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Regulation Revisited

NEW YORK – We are in the midst of the worst financial crisis since the 1930’s.ampnbsp;ampnbsp; The salient feature of the crisis is that it was not caused by some external shock like OPEC raising the price of oil.ampnbsp; It was generated by the financial system itself.

This fact – a defect inherent in the system – contradicts the generally accepted theory that financial markets tend towards equilibrium and deviations from the equilibrium occur either in a random manner or are caused by some sudden external event to which markets have difficulty in adjusting.ampnbsp; The current approach to market regulation has been based on this theory but the severity and amplitude of the crisis proves convincingly that there is something fundamentally wrong with it.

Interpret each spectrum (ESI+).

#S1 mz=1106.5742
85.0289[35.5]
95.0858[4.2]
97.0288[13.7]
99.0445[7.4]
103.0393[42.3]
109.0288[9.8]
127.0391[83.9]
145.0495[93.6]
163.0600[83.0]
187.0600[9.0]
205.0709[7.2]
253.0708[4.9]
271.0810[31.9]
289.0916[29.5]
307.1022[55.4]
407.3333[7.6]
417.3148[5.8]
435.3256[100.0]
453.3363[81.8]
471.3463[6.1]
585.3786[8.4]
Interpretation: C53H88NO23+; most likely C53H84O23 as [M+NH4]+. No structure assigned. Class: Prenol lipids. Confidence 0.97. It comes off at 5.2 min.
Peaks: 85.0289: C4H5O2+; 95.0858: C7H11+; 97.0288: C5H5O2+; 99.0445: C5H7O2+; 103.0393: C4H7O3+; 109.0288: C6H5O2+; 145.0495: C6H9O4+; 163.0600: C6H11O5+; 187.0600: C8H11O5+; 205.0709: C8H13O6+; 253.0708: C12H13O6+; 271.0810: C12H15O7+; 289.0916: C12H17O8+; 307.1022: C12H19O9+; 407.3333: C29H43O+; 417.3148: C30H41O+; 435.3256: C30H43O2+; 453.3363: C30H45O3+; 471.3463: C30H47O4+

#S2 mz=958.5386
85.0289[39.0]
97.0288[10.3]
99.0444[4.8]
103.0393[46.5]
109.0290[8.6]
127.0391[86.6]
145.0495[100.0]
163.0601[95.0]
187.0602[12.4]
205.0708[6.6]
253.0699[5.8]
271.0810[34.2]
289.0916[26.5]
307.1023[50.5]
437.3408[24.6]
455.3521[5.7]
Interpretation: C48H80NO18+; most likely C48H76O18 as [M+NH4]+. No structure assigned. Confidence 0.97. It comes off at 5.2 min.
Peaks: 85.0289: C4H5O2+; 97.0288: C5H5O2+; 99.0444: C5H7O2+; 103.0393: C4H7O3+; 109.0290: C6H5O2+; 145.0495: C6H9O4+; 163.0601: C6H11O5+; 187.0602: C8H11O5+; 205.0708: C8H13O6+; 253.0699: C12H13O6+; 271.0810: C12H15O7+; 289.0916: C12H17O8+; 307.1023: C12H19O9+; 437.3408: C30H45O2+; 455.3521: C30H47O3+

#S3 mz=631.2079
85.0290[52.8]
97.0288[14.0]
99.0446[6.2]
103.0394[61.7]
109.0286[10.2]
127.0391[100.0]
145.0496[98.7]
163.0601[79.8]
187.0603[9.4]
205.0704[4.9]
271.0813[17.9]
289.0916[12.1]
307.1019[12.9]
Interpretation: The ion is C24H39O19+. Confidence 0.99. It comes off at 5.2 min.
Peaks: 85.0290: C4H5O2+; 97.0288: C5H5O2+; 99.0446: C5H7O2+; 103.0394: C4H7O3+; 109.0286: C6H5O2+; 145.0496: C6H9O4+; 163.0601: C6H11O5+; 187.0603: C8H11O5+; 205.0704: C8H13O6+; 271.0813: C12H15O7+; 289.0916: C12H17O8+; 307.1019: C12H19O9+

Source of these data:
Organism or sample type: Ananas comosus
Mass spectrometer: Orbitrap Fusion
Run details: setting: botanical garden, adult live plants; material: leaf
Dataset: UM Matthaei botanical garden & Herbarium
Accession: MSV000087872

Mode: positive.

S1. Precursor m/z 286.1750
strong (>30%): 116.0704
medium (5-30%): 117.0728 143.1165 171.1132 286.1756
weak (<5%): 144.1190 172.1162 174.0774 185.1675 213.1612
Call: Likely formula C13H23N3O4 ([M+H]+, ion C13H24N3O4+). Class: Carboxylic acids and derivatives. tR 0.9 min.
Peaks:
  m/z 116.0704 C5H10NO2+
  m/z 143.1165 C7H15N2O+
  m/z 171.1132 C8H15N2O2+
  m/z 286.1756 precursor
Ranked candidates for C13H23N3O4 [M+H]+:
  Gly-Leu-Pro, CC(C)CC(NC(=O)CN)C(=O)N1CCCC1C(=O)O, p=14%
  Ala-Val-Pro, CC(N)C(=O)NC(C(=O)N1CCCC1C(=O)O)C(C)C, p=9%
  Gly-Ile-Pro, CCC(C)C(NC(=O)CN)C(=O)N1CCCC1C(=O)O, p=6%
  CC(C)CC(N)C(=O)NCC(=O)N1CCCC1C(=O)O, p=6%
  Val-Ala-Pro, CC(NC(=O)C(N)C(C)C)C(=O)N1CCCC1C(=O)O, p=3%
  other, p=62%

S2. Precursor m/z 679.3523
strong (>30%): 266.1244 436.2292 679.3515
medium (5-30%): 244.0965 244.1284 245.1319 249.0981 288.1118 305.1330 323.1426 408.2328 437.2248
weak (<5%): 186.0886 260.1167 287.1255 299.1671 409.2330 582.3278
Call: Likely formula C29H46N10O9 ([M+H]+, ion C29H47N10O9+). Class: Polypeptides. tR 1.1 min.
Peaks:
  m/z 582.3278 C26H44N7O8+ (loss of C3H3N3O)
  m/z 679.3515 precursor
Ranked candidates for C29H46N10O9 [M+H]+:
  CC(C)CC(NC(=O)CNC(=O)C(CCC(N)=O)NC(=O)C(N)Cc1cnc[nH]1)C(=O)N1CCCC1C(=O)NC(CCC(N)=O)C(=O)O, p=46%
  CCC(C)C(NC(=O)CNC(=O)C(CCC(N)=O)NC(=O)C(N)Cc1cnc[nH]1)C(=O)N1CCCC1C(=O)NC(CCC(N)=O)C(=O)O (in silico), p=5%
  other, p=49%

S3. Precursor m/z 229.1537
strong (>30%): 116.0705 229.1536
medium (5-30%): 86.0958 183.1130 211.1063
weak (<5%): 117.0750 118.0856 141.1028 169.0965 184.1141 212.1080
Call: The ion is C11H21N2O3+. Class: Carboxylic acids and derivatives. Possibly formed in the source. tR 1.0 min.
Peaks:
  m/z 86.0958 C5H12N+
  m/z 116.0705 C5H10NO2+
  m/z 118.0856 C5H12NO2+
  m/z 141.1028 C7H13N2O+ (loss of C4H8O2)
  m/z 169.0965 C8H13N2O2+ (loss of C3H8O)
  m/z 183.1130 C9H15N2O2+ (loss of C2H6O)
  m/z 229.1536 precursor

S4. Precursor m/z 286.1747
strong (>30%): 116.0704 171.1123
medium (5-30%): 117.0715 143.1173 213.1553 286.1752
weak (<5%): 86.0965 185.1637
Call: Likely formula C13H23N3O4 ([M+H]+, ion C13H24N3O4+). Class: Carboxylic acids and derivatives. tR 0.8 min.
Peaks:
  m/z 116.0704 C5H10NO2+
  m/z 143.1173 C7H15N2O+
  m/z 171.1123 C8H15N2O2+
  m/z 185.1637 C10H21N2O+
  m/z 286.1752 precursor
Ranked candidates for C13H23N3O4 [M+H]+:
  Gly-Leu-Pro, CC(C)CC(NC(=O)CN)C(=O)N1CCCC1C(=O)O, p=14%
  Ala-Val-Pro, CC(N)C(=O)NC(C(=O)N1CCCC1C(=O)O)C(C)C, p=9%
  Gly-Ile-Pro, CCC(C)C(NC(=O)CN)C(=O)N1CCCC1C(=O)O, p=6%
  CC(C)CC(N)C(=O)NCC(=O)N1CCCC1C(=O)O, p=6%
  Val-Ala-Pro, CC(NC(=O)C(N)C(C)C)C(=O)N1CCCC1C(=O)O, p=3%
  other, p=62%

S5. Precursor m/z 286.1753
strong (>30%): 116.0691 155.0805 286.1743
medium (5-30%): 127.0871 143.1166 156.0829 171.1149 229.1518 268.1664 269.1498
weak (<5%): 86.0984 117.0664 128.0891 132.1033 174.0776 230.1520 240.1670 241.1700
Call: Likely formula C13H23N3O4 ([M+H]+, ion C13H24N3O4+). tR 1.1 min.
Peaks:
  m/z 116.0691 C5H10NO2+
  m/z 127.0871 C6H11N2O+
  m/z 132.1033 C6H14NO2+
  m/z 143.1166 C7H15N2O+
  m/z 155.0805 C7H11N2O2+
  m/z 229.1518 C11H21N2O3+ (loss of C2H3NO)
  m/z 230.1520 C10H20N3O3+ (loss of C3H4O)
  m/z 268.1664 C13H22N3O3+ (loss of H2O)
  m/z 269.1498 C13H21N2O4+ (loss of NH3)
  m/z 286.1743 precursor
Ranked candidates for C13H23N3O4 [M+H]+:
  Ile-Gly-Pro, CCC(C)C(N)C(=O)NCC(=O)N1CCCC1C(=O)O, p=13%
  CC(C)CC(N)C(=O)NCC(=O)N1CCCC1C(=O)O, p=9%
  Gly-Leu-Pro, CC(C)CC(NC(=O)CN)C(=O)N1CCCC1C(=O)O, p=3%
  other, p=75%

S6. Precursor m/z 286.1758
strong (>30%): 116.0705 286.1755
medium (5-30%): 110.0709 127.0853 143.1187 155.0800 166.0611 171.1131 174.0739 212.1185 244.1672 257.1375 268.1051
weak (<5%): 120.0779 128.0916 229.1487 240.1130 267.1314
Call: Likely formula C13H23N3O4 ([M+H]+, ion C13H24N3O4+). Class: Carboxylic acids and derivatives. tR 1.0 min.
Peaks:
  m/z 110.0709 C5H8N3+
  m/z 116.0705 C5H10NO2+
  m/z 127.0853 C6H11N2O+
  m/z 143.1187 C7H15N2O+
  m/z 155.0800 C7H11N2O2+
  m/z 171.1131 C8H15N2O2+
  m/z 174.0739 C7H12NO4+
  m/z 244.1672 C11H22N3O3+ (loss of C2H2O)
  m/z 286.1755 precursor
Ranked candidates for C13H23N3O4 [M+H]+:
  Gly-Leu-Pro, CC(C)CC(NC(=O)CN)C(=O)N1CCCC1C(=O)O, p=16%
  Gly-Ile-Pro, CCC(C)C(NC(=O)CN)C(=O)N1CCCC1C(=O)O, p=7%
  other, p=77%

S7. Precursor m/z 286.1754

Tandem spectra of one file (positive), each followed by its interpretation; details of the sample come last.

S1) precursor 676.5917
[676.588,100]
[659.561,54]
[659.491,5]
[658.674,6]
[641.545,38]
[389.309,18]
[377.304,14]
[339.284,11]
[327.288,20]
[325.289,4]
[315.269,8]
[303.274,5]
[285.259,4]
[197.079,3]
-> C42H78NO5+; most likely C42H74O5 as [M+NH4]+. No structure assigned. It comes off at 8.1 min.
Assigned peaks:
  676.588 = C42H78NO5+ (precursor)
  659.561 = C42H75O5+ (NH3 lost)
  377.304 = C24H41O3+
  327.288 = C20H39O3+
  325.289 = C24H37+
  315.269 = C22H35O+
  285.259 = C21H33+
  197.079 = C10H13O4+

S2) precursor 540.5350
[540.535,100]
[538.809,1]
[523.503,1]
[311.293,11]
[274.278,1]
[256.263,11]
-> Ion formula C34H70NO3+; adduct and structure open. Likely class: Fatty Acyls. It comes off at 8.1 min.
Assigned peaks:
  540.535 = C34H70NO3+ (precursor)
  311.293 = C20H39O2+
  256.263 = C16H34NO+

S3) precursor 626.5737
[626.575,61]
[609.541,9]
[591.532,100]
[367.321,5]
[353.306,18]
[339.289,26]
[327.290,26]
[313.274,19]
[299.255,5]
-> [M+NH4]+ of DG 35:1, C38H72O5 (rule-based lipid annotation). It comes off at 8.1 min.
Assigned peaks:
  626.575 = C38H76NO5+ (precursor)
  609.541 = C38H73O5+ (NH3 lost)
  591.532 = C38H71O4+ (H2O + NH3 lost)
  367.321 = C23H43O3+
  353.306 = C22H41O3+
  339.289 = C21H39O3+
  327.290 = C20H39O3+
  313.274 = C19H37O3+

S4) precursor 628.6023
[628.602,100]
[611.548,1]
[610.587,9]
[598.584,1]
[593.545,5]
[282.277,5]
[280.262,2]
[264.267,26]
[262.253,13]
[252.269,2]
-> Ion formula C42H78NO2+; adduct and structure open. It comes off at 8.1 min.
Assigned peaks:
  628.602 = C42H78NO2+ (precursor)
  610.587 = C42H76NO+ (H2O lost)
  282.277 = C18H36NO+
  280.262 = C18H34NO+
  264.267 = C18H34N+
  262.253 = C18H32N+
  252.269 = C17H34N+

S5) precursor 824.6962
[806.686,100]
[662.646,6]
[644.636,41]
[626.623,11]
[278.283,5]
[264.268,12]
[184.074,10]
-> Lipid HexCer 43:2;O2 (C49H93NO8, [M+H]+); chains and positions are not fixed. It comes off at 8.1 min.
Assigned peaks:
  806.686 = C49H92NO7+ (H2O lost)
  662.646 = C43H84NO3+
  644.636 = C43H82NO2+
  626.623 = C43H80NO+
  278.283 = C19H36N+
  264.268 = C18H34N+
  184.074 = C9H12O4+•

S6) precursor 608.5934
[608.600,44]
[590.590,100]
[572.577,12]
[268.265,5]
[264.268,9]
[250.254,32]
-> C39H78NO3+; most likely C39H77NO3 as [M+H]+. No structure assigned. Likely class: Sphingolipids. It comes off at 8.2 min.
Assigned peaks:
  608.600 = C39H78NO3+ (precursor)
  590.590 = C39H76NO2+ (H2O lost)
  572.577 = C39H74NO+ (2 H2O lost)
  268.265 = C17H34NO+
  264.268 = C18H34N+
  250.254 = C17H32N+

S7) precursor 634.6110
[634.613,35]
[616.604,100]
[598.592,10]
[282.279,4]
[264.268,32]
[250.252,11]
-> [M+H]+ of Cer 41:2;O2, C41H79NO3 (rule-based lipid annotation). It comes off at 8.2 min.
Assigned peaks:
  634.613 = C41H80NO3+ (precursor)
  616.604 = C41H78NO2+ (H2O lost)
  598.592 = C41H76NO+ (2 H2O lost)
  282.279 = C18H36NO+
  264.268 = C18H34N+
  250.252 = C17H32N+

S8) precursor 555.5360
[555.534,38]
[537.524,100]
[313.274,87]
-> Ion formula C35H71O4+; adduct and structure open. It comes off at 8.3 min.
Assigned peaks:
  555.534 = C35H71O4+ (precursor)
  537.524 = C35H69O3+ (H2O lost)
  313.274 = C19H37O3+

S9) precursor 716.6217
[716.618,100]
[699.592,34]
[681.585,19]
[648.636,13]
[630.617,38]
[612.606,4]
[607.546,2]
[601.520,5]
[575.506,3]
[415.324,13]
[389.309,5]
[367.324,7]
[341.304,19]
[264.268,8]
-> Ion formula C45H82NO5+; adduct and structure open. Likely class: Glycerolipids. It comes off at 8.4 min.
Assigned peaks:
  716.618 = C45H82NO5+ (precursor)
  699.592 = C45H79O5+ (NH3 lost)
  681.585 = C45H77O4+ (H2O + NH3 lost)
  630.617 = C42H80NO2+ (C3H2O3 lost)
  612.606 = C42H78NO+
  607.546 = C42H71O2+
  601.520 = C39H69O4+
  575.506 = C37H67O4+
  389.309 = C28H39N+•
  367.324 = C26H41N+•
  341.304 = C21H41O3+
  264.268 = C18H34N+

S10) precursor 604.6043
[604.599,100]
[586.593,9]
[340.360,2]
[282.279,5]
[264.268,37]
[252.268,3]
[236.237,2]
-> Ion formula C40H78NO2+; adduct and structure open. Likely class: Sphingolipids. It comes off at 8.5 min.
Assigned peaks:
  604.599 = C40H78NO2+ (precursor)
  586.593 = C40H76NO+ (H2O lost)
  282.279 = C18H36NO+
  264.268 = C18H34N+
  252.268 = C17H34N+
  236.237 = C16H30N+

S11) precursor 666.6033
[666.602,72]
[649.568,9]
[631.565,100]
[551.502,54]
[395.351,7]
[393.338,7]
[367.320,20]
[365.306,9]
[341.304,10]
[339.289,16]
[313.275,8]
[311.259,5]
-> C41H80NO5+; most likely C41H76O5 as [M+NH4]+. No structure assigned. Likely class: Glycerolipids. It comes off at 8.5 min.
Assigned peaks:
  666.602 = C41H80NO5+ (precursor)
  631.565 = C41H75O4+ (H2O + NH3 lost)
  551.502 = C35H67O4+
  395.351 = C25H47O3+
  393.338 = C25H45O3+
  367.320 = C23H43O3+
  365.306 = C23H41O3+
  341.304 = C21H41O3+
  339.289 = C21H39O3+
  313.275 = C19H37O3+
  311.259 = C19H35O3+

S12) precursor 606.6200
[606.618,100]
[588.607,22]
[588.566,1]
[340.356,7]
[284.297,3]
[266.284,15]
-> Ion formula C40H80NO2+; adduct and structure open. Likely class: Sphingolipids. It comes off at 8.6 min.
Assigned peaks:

I have developed an alternative theory which holds that financial markets do not reflect the underlying conditions accurately.ampnbsp; They provide a picture that is always biased or distorted in some way or another.ampnbsp; More importantly, the distorted views held by market participants and expressed in market prices can, under certain circumstances, affect the so-called fundamentals that market prices are supposed to reflect.ampnbsp;

I call this two-way circular connection between market prices and the underlying reality ‘reflexivity’.ampnbsp; I contend that financial markets are always reflexive and on occasion they can veer quite far away from the so-called equilibrium.ampnbsp; In other words, financial markets are prone to produce bubbles.ampnbsp;